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Use of "mi nombre"

So...in the very first lesson we have some problems. I'm sure all of you know that we don't really use "Mi nombre es _" to introduce ourselves. It does work, but really, you probably won't use it in favor of "Me llámo ___". This same thing goes for all of the questions about names in the first lesson.

Anyway, I'm thinking that every translation on this website is much too literal. Do the translations only come from Google or something?

April 1, 2012



That was the first thing I noticed as well. A bit literal, yes, but I'd rather have a literal translation than an inaccurate but realistic translation. Wasn't "Me llamo..." translated as "they call me..."? Translating words is a lot less work than translating ideas and concepts.


Well, "Me llamo" means "I call myself...", literally. But still, what's the point of learning phrases if they're not really useful in context. If you do that, you're learning individual words, and not the language itself - and is that not why we're here?


so, does mi nombre mean my name or my number? "Mi llamo" would be the correct way? for instance mi llamo es Linda instead of Mi nombre es Linda?


Either is correct, and communication is what is important. "Mi nombre es Maria" is literal, and "Me llamo Maria" seems idiomatic to someone who speaks English, although it is not idiomatic to a Spanish-speaking person. When first learning a language, a person starts with baby steps, but to be a better linguist, one uses the shorter form usually. "Mi nombre es Maria" is the word order of subject/verb/object that is basic in both English and Spanish. "Me llamo Maria" is a grammatically complex sentence that can be translated colloquially, as "I'm called Maria," or translated literally, as "I call myself Maria." In Spanish, the sentence "Me llamo Maria" has the literal grammatical format of:

<pre>I (understood subject ) / me (indirect object) / call (present tense) / Maria (direct object) </pre>

To a person whose first language is English, the syntax (that is, word order) of this example is different from English syntax. The indirect object is placed before the verb, not after the verb as it is in English. In English, the sentence "I call myself Maria" has the literal grammatical format of:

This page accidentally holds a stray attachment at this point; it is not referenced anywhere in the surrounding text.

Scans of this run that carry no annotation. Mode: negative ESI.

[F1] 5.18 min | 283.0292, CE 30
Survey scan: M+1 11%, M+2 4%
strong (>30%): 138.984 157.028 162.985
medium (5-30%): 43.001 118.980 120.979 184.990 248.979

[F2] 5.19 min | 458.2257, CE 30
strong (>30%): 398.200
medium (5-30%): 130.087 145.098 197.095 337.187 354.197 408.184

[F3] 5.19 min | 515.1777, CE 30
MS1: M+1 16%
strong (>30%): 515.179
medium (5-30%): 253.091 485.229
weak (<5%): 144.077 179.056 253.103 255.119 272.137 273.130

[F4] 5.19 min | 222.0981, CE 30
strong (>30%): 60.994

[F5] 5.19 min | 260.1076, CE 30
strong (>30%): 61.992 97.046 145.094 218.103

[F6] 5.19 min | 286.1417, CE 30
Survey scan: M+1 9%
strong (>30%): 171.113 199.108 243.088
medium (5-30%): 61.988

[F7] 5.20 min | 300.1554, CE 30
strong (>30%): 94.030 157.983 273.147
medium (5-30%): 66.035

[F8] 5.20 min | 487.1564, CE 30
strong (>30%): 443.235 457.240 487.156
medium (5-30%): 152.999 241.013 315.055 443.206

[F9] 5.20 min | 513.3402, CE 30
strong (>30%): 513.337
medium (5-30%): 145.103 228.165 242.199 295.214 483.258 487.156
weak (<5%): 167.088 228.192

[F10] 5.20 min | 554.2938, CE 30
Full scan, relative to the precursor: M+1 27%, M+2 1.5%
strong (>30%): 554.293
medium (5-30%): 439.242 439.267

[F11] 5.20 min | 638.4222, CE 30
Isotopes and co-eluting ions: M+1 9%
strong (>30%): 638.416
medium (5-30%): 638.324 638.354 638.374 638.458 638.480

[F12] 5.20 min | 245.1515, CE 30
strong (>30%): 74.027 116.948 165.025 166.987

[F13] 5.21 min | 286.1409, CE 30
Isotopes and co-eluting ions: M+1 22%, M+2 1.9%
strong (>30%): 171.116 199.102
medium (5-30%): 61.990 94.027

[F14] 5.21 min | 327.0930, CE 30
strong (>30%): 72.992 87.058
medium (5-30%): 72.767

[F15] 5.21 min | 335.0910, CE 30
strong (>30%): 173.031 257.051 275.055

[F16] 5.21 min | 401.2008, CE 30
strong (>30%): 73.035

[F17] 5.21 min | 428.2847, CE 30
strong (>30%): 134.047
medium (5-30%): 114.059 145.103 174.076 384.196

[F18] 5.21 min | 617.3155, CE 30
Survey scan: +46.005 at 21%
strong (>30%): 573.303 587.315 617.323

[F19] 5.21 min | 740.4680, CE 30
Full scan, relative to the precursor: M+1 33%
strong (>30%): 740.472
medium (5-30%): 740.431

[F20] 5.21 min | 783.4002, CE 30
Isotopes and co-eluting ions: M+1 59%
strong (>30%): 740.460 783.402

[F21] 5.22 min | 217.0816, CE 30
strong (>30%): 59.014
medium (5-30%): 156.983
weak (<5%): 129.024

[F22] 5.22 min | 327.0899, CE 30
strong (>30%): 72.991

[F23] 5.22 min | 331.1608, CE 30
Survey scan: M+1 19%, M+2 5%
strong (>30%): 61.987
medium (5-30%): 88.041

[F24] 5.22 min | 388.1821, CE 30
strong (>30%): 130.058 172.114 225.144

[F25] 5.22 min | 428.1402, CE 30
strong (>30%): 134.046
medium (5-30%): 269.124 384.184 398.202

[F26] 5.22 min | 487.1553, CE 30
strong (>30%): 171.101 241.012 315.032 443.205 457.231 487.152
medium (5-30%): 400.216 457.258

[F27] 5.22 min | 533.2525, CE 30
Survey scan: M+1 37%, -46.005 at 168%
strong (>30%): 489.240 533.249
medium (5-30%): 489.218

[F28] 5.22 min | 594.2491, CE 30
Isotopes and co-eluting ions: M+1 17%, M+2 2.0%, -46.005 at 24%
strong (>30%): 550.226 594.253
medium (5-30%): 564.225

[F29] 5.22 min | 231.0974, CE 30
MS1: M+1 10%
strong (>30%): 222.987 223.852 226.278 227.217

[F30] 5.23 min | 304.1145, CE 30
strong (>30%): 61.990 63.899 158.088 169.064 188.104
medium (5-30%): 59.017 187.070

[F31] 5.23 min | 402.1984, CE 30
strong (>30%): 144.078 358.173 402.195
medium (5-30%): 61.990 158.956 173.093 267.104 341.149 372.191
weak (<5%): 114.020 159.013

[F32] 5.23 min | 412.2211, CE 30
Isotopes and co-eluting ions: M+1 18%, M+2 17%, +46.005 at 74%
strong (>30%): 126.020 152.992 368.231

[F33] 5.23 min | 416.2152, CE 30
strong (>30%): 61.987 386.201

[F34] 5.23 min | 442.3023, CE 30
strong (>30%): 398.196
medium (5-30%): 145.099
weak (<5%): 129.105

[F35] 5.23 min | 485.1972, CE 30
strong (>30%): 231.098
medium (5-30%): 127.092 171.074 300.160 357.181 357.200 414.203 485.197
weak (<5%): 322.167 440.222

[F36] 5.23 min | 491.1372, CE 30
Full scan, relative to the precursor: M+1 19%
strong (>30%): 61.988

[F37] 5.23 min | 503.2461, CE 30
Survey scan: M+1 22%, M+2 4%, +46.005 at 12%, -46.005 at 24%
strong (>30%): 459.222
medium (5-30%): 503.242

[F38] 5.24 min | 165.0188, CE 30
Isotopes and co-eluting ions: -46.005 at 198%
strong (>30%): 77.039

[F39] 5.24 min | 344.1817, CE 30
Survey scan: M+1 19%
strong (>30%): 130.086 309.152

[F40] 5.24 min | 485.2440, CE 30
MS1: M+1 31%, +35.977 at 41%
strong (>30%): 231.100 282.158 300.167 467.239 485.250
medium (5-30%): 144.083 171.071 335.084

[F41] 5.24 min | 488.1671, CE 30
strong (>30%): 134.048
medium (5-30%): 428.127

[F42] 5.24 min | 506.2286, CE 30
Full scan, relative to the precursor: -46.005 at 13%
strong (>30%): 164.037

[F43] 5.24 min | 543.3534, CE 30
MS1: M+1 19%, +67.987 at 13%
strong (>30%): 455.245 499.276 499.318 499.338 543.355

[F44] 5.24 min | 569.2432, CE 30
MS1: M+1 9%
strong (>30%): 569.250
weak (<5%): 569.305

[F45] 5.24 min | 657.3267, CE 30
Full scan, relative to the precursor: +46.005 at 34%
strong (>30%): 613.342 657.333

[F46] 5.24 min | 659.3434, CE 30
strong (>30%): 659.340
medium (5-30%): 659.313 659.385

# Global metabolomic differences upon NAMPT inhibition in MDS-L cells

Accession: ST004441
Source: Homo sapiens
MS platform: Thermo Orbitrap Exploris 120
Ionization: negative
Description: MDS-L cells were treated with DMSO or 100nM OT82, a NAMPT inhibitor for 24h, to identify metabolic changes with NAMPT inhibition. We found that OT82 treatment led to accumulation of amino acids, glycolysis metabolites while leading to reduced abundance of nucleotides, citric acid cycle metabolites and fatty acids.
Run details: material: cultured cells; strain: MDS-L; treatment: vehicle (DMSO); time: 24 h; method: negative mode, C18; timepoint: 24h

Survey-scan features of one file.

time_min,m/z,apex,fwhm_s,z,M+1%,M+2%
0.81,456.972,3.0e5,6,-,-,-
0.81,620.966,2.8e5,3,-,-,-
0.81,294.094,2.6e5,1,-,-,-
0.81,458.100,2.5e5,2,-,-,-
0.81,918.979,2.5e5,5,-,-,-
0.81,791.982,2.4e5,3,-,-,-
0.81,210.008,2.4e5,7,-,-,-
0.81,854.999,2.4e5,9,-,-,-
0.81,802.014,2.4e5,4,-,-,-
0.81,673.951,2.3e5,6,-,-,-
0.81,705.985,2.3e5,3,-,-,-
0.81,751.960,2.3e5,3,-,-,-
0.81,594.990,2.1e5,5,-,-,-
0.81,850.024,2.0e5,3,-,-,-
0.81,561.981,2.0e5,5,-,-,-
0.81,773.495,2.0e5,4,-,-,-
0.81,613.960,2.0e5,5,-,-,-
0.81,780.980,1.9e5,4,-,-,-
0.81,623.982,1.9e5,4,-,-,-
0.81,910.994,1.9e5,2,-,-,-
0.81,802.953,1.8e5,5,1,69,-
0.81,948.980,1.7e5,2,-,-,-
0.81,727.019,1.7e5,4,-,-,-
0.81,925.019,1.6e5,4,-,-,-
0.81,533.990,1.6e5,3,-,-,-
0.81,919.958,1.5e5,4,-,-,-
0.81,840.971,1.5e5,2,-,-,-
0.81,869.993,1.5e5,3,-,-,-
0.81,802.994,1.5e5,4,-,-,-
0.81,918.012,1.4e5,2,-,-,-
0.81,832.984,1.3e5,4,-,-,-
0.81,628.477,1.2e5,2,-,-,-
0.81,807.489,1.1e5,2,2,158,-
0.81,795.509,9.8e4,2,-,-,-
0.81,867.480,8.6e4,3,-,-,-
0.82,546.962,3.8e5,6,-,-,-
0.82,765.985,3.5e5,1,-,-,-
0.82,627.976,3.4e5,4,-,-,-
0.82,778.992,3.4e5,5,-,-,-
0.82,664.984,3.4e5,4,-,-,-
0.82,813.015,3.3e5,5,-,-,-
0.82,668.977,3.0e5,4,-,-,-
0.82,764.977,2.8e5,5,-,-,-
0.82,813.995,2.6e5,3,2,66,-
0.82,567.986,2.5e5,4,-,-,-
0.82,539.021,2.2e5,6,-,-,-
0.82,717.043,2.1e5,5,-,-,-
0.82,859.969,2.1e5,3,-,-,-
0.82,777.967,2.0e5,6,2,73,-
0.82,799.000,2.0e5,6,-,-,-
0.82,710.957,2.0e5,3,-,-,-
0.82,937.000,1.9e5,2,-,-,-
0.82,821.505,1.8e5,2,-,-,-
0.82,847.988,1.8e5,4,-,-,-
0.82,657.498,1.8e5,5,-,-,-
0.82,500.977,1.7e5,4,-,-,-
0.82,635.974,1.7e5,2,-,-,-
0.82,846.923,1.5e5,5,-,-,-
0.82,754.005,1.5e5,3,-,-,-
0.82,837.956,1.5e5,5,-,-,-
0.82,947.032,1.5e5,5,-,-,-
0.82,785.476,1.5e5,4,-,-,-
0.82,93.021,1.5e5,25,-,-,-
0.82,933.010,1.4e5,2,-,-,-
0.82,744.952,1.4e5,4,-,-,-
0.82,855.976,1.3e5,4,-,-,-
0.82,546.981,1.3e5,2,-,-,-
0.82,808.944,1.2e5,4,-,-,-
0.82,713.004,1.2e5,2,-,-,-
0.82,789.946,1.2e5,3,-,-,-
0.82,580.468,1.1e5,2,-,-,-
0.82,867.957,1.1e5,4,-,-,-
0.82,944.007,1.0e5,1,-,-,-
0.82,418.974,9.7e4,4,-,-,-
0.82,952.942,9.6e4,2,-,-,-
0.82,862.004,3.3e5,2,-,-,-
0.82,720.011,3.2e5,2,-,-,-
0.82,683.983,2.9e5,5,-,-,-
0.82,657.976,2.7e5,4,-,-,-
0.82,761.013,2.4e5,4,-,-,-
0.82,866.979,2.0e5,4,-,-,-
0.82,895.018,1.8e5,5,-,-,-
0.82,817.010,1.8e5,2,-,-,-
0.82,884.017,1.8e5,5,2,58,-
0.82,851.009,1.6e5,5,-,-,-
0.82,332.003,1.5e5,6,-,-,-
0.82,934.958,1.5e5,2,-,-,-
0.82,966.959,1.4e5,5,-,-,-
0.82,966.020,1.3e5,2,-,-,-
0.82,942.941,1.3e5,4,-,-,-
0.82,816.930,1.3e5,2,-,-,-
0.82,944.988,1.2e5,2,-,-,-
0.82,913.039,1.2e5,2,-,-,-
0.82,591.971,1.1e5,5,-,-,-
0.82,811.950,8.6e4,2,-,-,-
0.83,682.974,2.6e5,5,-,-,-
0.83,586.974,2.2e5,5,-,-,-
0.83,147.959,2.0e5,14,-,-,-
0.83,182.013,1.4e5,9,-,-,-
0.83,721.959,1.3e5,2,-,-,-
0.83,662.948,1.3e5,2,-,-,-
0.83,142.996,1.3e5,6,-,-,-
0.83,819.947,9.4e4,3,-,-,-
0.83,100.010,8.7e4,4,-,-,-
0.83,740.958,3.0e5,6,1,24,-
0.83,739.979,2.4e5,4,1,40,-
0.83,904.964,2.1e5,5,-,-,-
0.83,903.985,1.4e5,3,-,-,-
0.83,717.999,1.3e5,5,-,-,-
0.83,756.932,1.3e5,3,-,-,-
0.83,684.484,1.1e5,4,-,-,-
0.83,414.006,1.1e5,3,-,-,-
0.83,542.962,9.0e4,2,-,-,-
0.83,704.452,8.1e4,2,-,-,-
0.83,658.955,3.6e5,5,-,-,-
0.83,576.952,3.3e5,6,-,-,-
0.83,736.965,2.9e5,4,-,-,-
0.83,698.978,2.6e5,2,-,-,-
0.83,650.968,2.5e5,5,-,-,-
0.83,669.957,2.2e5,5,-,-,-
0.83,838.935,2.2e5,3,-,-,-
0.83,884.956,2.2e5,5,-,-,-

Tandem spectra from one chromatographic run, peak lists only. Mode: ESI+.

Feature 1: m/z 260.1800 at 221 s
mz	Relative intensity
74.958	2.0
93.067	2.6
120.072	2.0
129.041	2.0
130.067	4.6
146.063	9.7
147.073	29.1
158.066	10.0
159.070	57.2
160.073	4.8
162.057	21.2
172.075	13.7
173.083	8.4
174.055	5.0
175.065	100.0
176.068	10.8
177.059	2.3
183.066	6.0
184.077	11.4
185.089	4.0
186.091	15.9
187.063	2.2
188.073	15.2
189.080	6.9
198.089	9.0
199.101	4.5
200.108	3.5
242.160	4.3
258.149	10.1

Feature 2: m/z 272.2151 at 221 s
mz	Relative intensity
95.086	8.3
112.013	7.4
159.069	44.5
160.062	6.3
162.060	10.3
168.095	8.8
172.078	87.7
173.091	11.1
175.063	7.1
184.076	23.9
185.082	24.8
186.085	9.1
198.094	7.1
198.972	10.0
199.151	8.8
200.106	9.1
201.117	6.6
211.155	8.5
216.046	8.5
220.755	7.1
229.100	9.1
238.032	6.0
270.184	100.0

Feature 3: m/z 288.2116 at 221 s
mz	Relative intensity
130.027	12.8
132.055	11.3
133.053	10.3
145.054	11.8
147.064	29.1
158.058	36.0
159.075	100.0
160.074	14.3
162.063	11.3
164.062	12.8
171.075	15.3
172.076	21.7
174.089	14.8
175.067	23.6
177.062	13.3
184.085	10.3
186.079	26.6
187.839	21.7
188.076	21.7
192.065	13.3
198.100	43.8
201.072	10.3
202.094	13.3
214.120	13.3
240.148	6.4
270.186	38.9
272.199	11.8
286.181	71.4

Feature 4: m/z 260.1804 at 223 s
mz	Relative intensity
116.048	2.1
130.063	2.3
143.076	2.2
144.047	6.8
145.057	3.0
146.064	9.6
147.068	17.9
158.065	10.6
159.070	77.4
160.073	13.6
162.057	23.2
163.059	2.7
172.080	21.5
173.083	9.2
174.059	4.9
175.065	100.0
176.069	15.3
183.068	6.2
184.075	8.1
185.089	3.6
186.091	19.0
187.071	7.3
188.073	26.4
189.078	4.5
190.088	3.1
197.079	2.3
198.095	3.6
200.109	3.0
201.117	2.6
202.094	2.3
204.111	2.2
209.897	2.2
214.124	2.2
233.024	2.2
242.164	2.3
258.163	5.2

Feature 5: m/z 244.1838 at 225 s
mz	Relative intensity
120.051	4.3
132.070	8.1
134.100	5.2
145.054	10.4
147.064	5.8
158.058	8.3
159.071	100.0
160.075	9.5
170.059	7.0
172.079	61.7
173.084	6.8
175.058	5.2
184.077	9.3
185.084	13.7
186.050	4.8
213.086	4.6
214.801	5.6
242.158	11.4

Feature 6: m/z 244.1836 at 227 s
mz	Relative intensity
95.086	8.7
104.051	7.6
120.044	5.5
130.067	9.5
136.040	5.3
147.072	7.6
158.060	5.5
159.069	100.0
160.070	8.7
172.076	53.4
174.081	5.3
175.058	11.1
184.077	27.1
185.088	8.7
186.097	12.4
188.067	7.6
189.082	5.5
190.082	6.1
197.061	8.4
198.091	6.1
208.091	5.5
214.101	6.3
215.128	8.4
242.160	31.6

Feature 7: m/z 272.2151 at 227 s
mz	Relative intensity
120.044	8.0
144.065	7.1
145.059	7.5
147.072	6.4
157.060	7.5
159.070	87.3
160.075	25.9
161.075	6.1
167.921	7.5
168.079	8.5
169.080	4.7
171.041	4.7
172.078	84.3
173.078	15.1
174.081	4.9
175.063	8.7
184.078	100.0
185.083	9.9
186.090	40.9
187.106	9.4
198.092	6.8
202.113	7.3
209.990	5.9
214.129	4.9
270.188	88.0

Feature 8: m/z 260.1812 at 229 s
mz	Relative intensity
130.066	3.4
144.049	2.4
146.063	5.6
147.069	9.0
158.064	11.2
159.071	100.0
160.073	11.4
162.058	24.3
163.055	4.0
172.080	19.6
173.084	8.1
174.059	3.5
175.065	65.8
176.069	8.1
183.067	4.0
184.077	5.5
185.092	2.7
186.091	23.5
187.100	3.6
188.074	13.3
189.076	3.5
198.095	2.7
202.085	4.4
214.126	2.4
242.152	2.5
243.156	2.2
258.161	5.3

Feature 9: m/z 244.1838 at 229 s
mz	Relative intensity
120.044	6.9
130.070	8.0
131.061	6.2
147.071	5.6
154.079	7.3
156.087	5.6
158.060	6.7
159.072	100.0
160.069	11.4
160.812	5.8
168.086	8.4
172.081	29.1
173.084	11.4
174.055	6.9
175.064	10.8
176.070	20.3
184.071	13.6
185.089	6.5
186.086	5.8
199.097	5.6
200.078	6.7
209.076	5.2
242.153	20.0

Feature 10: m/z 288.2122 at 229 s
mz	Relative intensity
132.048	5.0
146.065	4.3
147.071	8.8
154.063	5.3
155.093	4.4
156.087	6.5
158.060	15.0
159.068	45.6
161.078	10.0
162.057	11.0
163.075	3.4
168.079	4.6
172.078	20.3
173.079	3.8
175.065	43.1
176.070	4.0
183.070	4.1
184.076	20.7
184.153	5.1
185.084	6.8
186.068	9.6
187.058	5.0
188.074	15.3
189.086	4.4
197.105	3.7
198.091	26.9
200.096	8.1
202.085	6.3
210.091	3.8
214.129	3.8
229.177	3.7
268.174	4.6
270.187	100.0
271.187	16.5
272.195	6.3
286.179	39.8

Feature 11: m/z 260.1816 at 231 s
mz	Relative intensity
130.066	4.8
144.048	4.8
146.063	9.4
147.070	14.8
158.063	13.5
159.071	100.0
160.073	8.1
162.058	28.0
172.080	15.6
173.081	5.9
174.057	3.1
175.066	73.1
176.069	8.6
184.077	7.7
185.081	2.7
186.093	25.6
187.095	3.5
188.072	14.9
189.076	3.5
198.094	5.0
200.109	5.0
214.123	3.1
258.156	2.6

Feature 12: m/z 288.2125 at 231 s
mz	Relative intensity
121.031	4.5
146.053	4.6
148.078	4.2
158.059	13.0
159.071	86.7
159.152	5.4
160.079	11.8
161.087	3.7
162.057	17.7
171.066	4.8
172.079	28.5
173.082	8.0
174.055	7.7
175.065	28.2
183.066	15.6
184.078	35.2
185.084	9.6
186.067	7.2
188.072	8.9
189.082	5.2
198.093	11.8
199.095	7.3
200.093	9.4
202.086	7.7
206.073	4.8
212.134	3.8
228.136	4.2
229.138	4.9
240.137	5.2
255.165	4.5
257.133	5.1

<pre> I (stated subject) / call (present tense) / myself (reflexive pronoun) / Maria (direct object) </pre>

People whose mother tongue is Spanish may wonder about the substitution of "myself" for "me." This is an example of a reflexive pronoun, which is a pronoun that both emphasizes and points back to the last pronoun or noun. What follows is a brief explanation of reflexive pronouns.

In English, when the indirect object is either a singular or plural pronoun–for example "me" or"us"–that refers to a subject that is also a pronoun of the same number–for example "I" or"we"–the reflexive pronoun form is used. Instead of "I call me Maria," English speakers use the reflexive pronoun "myself," as in "I call myself Maria" or "We call ourselves U. S. citizens." Reflexive singular pronouns are: myself, yourself, himself, herself, itself, and oneself. Reflexive plural pronouns are: ourselves, yourselves, and themselves. Used following nouns that are subjects of sentences, reflexive pronouns can be singular or plural, but are neutral in gender (third person only). Reflexive pronouns following objects take the gender of those objects.


"mi nombre" means "my name". But, "Me llamo Linda" is the correct way. It literally means "I call myself Linda", but that's not really the way it's heard. Just memorize "Me llamo" and add your name on the end if you ever wanna introduce yourself. No need to think beyond that really.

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